Monday, August 30, 2010

Obama imposes new sanctions on North Korea

BBC: US imposes new North Korea sanctions - official

The sinking of the South Korean ship Cheonan raised tensions
US President Barack Obama has signed an executive order mandating new financial sanctions on North Korea, senior administration officials say.

The sanctions will hit eight North Korean "entities" and four individuals, targeting the trade in arms, luxury goods and narcotics.

The new sanctions come after the sinking of a South Korean warship in March, in which 46 sailors died.

North Korea has denied responsibility for the sinking. But an international investigation blamed Pyongyang for the sinking.

The US Treasury Department said the sanctions were aimed "at freezing the assets of [weapons of mass destruction] proliferators and their supporters thereby isolating them from the US financial and commercial systems".

'Act of war'

Secretary of State Hillary Clinton announced last month that US sanctions against North Korea would be expanded.

US State Department Spokesman P J Crowley on North Korea
The US has tried to drive international efforts to stop North Korea's efforts to build nuclear weapons.

North Korea indicated last year that any attempt to blockade the country would be regarded as an "act of war".

The country has been seeking nuclear weapons for some years and carried out its second nuclear test last year, prompting international condemnation.

The BBC's Laura Trevelyan says current US policy is to ratchet up economic sanctions against the North and carry out joint American-South Korean naval exercises.

But analysts say even as these new sanctions are announced, the State Department is debating whether to take a new approach, as there is little evidence that North Korea is either retreating from its nuclear programme or being less belligerent towards its neighbour South Korea.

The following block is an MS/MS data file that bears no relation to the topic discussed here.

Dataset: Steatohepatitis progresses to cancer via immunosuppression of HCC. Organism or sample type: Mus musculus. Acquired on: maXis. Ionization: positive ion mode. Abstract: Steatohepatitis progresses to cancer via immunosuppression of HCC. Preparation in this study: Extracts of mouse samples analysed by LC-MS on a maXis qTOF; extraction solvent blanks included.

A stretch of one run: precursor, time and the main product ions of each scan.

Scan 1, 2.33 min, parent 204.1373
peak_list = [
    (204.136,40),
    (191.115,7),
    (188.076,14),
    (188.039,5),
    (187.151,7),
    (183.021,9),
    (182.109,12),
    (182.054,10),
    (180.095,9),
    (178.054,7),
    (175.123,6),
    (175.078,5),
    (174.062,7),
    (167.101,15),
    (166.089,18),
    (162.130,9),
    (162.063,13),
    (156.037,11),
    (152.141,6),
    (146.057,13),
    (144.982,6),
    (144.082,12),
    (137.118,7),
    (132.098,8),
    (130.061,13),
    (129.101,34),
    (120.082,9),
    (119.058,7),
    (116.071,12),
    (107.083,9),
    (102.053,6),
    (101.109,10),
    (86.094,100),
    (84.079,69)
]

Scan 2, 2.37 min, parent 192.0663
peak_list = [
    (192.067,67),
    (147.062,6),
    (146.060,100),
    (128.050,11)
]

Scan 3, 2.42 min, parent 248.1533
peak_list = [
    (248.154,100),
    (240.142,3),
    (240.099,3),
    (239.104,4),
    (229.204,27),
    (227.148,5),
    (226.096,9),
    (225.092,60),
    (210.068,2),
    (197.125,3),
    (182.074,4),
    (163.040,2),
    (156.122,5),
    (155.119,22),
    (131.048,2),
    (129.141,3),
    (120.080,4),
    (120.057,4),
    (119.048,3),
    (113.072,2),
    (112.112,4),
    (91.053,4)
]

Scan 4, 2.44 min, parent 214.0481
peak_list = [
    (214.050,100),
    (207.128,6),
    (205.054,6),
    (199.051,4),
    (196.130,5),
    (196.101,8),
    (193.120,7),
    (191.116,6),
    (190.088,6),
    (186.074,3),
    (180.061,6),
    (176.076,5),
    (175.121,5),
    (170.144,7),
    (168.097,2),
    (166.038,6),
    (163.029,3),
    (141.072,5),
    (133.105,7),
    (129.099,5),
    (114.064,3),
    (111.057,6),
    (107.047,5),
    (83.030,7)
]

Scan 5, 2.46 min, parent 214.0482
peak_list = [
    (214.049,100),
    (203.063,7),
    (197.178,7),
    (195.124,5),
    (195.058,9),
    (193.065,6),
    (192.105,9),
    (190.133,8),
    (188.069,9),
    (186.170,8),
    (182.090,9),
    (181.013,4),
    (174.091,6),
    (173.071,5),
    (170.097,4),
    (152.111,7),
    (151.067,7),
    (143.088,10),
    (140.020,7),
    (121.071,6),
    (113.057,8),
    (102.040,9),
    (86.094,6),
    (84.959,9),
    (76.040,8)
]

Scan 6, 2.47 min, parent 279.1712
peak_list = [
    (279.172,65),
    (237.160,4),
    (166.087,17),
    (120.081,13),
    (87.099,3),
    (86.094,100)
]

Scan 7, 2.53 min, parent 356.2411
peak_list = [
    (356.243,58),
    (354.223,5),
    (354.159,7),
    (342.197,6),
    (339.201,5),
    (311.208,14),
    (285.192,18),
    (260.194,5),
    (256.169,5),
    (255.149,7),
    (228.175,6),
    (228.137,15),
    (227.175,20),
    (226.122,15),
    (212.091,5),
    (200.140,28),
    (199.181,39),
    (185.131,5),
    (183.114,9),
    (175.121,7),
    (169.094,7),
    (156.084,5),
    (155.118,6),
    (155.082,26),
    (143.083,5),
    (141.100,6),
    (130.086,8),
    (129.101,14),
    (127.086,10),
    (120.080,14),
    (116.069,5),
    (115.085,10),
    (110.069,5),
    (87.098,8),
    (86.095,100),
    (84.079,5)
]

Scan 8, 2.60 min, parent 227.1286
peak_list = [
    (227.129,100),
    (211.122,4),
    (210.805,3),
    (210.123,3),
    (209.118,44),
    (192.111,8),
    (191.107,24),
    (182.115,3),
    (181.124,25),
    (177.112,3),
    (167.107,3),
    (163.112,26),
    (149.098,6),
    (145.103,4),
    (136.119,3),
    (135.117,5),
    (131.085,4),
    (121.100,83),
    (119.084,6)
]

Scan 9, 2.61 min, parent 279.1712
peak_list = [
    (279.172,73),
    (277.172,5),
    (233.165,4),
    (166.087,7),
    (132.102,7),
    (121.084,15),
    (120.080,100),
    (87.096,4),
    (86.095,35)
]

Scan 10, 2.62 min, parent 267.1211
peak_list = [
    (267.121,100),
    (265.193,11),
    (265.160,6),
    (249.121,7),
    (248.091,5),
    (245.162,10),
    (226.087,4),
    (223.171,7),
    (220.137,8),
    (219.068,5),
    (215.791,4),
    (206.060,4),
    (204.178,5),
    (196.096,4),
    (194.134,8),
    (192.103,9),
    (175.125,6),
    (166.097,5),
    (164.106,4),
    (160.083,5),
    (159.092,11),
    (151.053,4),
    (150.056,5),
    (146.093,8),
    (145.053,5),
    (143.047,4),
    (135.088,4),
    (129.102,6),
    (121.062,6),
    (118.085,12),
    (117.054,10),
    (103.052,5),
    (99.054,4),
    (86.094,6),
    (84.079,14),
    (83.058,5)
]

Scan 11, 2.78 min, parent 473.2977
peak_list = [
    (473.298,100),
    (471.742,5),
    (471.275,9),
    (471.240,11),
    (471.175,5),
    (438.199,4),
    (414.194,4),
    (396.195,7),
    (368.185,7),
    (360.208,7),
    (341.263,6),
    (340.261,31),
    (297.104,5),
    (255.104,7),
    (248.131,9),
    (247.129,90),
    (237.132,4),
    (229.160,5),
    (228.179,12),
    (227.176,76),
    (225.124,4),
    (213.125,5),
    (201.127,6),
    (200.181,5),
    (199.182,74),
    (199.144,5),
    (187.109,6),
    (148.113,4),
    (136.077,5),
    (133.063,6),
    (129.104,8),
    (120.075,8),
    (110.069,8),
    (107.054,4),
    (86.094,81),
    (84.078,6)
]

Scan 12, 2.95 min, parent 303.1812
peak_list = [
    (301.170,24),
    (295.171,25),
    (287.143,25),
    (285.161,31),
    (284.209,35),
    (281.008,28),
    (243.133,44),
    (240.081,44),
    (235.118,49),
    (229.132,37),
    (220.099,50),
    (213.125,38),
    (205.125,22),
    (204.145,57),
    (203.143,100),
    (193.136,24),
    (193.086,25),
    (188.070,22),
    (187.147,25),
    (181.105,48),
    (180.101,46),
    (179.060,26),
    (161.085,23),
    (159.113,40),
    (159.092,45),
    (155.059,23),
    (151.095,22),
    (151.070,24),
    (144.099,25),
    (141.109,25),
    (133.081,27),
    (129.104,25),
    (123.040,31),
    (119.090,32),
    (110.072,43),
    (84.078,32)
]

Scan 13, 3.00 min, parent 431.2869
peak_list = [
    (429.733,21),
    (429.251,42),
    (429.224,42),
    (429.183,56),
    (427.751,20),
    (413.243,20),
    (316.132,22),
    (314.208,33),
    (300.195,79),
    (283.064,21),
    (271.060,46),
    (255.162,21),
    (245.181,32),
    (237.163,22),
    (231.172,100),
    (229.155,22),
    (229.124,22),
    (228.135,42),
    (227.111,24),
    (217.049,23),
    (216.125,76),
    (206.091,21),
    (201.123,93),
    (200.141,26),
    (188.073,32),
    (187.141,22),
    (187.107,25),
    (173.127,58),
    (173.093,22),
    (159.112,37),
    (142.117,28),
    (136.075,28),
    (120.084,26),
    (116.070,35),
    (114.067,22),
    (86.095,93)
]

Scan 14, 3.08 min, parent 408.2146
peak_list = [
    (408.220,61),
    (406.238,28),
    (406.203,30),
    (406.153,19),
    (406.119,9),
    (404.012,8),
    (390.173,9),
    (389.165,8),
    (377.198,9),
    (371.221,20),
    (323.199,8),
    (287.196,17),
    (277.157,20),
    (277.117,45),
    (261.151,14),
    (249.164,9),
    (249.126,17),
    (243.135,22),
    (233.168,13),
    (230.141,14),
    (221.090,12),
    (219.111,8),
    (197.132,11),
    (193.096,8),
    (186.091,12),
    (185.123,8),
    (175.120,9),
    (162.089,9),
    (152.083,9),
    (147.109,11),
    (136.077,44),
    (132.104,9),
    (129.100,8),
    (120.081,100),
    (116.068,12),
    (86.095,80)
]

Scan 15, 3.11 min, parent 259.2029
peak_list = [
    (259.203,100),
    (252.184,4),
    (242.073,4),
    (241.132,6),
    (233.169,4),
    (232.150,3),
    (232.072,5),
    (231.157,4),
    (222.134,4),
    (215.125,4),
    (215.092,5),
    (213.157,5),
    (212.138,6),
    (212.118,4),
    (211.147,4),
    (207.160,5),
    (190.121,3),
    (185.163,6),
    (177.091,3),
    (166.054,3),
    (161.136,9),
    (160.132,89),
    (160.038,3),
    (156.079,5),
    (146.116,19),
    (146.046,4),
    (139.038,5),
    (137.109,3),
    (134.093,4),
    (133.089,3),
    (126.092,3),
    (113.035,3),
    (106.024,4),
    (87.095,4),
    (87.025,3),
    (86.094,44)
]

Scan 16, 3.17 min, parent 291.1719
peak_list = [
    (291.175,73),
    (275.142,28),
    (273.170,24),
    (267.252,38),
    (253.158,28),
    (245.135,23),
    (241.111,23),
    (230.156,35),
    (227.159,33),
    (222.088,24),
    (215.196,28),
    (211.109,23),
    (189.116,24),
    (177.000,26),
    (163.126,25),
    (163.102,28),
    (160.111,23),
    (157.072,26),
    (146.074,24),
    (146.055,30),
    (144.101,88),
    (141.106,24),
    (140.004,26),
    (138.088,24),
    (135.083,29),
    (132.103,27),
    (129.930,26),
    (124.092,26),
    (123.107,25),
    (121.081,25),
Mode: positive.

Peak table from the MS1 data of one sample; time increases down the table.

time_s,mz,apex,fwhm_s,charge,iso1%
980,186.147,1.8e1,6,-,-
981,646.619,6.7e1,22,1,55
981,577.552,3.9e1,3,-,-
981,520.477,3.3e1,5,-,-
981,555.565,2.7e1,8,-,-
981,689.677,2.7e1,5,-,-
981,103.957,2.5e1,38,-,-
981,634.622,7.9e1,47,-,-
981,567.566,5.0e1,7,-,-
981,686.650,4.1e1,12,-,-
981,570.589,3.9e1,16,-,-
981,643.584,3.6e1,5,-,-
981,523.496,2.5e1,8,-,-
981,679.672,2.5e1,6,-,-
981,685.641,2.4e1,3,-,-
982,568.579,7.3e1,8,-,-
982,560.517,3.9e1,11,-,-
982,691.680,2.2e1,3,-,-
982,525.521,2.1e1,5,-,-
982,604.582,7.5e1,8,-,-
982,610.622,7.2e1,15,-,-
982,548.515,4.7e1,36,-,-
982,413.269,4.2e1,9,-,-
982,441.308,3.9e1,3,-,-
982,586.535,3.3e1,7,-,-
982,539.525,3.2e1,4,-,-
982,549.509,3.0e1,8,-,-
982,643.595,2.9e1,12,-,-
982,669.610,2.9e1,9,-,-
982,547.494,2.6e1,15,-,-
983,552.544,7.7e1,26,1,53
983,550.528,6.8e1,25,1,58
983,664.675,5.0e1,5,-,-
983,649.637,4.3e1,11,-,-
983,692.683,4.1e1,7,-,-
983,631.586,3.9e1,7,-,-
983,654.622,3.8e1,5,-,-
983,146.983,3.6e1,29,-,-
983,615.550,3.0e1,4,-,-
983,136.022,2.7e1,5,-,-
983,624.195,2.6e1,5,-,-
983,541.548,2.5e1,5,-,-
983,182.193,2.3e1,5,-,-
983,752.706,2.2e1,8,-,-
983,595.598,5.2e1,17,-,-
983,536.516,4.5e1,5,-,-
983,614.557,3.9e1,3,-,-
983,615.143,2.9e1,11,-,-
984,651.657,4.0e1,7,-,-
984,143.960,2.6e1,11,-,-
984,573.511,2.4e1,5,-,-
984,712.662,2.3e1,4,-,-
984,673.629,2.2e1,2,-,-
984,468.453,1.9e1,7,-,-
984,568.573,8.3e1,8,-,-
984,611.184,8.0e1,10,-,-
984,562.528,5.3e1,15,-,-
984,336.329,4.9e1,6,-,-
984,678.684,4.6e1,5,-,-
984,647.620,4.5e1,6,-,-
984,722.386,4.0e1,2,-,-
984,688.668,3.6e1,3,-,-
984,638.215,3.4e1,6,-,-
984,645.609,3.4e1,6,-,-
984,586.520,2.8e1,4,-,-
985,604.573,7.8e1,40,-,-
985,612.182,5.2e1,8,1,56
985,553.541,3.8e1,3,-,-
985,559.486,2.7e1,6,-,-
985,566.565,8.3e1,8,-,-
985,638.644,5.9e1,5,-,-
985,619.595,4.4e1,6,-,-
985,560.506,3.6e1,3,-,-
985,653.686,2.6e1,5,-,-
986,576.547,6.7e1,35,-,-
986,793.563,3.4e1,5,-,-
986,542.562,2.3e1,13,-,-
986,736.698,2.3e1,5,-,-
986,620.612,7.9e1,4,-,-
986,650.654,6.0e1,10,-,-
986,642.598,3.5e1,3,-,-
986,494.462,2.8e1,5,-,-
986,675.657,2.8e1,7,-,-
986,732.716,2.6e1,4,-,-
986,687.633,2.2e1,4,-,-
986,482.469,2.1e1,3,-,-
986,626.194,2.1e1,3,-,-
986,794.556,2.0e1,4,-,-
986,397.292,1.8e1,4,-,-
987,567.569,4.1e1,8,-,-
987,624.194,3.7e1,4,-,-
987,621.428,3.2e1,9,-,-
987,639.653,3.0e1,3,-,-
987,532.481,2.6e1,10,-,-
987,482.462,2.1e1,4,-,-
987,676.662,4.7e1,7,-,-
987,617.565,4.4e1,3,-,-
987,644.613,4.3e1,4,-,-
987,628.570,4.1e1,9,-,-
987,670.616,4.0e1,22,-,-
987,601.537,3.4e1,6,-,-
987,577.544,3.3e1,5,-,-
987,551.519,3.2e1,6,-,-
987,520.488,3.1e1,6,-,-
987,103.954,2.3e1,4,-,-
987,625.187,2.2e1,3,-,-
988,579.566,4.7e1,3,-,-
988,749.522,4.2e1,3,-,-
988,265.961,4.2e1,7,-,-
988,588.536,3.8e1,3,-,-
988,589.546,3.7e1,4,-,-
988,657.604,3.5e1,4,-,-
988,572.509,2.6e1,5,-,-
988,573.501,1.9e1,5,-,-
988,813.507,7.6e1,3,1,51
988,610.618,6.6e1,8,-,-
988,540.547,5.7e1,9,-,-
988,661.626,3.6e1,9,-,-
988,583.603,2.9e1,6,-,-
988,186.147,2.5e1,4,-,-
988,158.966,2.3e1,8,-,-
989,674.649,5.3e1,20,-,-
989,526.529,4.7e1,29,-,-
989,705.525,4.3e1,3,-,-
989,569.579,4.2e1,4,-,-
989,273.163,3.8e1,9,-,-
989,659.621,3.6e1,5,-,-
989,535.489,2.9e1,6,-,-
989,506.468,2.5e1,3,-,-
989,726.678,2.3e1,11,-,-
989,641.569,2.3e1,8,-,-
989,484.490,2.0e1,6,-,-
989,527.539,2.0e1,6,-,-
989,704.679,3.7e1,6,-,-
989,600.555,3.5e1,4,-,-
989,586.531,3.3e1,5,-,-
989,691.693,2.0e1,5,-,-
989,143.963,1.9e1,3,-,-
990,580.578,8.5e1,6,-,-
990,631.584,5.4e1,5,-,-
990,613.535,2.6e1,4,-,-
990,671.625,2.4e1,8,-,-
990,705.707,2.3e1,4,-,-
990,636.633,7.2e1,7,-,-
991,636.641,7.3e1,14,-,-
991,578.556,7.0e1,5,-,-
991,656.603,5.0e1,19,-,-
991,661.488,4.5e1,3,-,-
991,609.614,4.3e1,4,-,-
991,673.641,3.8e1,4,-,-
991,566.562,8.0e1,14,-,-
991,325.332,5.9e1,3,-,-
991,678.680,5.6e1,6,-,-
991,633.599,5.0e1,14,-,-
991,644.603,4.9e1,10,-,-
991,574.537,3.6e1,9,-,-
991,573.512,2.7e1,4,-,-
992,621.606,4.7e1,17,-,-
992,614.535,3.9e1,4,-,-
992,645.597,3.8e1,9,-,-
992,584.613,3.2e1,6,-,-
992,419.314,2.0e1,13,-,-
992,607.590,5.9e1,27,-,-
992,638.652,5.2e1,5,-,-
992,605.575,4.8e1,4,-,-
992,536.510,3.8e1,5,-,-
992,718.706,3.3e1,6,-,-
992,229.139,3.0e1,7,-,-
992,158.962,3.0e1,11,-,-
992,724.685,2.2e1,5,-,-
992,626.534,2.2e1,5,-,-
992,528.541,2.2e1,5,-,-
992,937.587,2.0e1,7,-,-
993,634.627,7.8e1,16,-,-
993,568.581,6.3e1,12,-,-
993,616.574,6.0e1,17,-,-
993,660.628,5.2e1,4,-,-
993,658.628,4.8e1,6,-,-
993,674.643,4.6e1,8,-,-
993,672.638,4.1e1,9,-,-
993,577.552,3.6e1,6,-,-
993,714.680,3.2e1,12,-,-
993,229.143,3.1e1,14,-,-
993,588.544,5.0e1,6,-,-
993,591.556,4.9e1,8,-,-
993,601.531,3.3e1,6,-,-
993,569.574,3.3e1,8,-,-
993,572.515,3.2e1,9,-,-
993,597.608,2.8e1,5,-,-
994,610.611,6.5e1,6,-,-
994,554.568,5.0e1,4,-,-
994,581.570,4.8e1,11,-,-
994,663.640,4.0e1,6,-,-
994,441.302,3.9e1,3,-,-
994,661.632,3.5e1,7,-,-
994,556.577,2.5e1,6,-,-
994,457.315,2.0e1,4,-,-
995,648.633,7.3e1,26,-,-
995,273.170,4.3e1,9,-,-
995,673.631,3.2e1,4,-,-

Meanwhile, North Korean leader Kim Jong-il has told Beijing he hopes for an early resumption of six-party nuclear talks, China's state media has reported.

The comments came as confirmation that Mr Kim was in China at the weekend, his second visit to the country this year.

Mr Kim, who is believed to be ailing after suffering a stroke two years ago, rarely travels abroad, but last visited China in May.

His son Kim Jong-un, who observers believe is being prepared to take over the leadership, is widely speculated to have accompanied him on his latest visit, but this has not been confirmed.

Correspondents say the trip could have been aimed at securing Beijing's backing for the eventual handover of power.

Who cares about the USS Cole?

By Peter Finn - Reprinted from The Washington Post

The decision at least temporarily scuttles what was supposed to be the signature trial of a major al-Qaeda figure under a reformed system of military commissions. And it comes practically on the eve of the 10th anniversary of the attack, which killed 17 sailors and wounded dozens when a boat packed with explosives ripped a hole in the side of the warship in the port of Aden.

In a filing this week in the U.S. Court of Appeals for the District of Columbia, the Justice Department said that "no charges are either pending or contemplated with respect to al-Nashiri in the near future."

The statement, tucked into a motion to dismiss a petition by Nashiri's attorneys, suggests that the prospect of further military trials for detainees held at Guantanamo Bay, Cuba, has all but ground to a halt, much as the administration's plan to try the accused plotters of the Sept. 11, 2001, attacks in federal court has stalled.

Only two cases are moving forward at Guantanamo Bay, and both were sworn and referred for trial by the time Obama took office. In January 2009, Defense Secretary Robert M. Gates directed the Convening Authority for Military Commissions to stop referring cases for trial, an order that 20 months later has not been rescinded.

Military officials said a team of prosecutors in the Nashiri case has been ready go to trial for some time. And several months ago, military officials seemed confident that Nashiri would be arraigned this summer.